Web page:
At various leadership trainings I have attended over the years, I am asked to create an elevator speech. Meaning if you met someone on an elevator and they asked you to describe Unitarian Universalism how would you describe it in the time it took the elevator to reach their destination. Now depending on the elevator, it might be quicker or longer. If you take our elevator here, you might have time for a short homily!! Whenever I need to bring out my 30 second elevator speech on Unitarian Universalism, I always usually start with we are a non creedal religion. Meaning you don’t need to believe one specific thing to be a member here. Then I go on to include something like our opening that we are a welcoming community that encourages an open ended search for meaning in life and a commitment to asking our values to shape our actions. We are a pluralistic religion that draws wisdom from many sources. If you were wondering where that came from, now you know. I encourage you to think about your elevator speech. How would you describe Unitarian Universalism in 30 seconds? But of course it is never really that simple. Being non creedal and encouraging an open ended search does not mean we can believe anything we want and do anything we want.
It means we act based on what we have agreed to as part of this specific community. Since we are a non creedal religion, we are bound by our covenants, covenants that we all make with each other as members of this Congregation. Some are explicit like our covenant of right relationship, our bylaws, our policies, our contracts, and most importantly our mission and vision. We also have a tradition of how things have been done in the past. Some believe tradition equals an implicit covenant. However as every new person joins in membership they become part of that tradition, and part of the making of a new tradition and that creates new implicit covenants that includes their open ended search for meaning.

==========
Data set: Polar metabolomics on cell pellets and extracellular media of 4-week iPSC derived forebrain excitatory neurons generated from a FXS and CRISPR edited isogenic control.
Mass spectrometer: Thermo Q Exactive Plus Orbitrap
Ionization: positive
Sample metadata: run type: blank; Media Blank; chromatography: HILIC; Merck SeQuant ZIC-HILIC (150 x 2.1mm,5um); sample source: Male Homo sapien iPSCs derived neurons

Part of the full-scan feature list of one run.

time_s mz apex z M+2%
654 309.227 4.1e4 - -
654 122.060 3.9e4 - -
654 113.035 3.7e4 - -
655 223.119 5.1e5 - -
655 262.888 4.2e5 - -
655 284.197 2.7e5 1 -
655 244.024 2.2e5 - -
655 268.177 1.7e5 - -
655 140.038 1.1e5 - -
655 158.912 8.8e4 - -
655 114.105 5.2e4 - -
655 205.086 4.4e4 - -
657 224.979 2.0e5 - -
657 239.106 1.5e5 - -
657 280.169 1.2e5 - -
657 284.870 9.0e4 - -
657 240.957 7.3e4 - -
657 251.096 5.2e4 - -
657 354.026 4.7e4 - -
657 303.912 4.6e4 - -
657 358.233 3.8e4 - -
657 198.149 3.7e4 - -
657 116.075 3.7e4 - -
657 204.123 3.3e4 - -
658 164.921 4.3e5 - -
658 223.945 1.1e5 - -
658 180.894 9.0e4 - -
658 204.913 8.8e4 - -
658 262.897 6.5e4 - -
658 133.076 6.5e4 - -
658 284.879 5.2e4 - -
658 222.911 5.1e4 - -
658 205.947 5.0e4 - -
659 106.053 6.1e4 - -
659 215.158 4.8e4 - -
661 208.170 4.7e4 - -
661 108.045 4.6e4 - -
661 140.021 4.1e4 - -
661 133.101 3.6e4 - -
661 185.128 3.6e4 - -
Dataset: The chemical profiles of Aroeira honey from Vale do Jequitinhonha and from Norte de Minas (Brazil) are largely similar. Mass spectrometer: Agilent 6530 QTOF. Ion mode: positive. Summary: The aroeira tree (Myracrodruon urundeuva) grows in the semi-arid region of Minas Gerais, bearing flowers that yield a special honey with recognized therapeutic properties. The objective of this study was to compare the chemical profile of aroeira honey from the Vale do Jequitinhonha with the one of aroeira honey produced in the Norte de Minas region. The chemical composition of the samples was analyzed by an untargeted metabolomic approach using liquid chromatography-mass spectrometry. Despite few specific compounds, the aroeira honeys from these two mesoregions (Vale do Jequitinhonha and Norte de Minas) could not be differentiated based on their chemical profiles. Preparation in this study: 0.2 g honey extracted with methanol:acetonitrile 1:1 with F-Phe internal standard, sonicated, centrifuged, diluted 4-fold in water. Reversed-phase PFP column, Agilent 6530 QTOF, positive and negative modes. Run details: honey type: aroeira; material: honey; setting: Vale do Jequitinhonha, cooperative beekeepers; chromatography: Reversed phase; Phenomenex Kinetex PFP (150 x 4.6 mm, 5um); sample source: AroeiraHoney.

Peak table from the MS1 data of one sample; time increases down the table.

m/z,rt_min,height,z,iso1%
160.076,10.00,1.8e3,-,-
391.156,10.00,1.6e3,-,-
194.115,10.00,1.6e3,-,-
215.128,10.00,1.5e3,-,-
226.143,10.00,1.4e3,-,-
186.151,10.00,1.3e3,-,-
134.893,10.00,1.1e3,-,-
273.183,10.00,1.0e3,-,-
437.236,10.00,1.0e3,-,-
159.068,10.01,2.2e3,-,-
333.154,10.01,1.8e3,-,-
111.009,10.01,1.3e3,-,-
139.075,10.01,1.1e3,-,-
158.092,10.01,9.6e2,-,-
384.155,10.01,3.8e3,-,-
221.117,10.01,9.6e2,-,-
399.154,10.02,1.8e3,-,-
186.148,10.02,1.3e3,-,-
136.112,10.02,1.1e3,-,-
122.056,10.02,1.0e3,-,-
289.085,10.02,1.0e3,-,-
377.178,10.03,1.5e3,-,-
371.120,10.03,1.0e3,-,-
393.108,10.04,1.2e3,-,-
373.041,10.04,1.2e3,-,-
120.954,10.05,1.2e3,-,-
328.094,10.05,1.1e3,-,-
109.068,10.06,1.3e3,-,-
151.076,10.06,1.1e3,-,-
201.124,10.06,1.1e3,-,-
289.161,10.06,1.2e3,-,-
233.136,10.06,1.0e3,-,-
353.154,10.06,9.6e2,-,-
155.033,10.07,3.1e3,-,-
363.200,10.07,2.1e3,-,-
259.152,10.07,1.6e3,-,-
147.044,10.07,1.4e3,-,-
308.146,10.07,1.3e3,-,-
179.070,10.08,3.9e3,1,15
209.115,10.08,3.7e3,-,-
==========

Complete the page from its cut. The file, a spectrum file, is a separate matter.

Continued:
If we are to truly be welcoming, it means allowing the diversity. I believe we are interdependent with others and if so, we cannot find wholeness by ourselves. We need others to covenant with to be whole. And that is why I when I participate in a new member class I always talk about the expectations of membership and what some of the commitments I expect of members. Those commitments include
A Commitment to regular attendance at worship services,
A Commitment to serve the congregation, to give back of yourselves to the Congregation wherever your skills or passion to learn may be.
A Commitment to develop your religious life, through one of our varied programs of Adult RE, Connection Circles, or Spiritual practices
A Commitment of fair share pledging. Which you will hear more about when we get to the annual pledge drive in a few weeks
And lastly a Commitment to be in right relations with other members, which is the most important of all of these
All are called commitments, because I want new people to know what is expected of them, what it means to be a member. It is actually very easy to become a member here, but the meaning of membership is much deeper.
I am ok if people don’t want to make that commitment. And I understand that different people have different life circumstances that prevent them from being fully committed in all those ways. But I have found over my long life as a Unitarian Universalist and as well in my previous religious experiences, that through these commitments, people find meaning in their experience in the Congregation and the Congregations they belong to are more effective and life giving because of such commitments. Now there are many people who consciously chose not to be members. Again, I want to let you know that is ok.
In the last census there were some 600,000 people who self identified as Unitarian Universalists. Yet there are only 153,000 actual members in Unitarian Universalist Congregation. Even if you are not a member, you can participate in almost every activity in the Congregation. It is my sincere hope, member or not, that these programs give meaning to your life.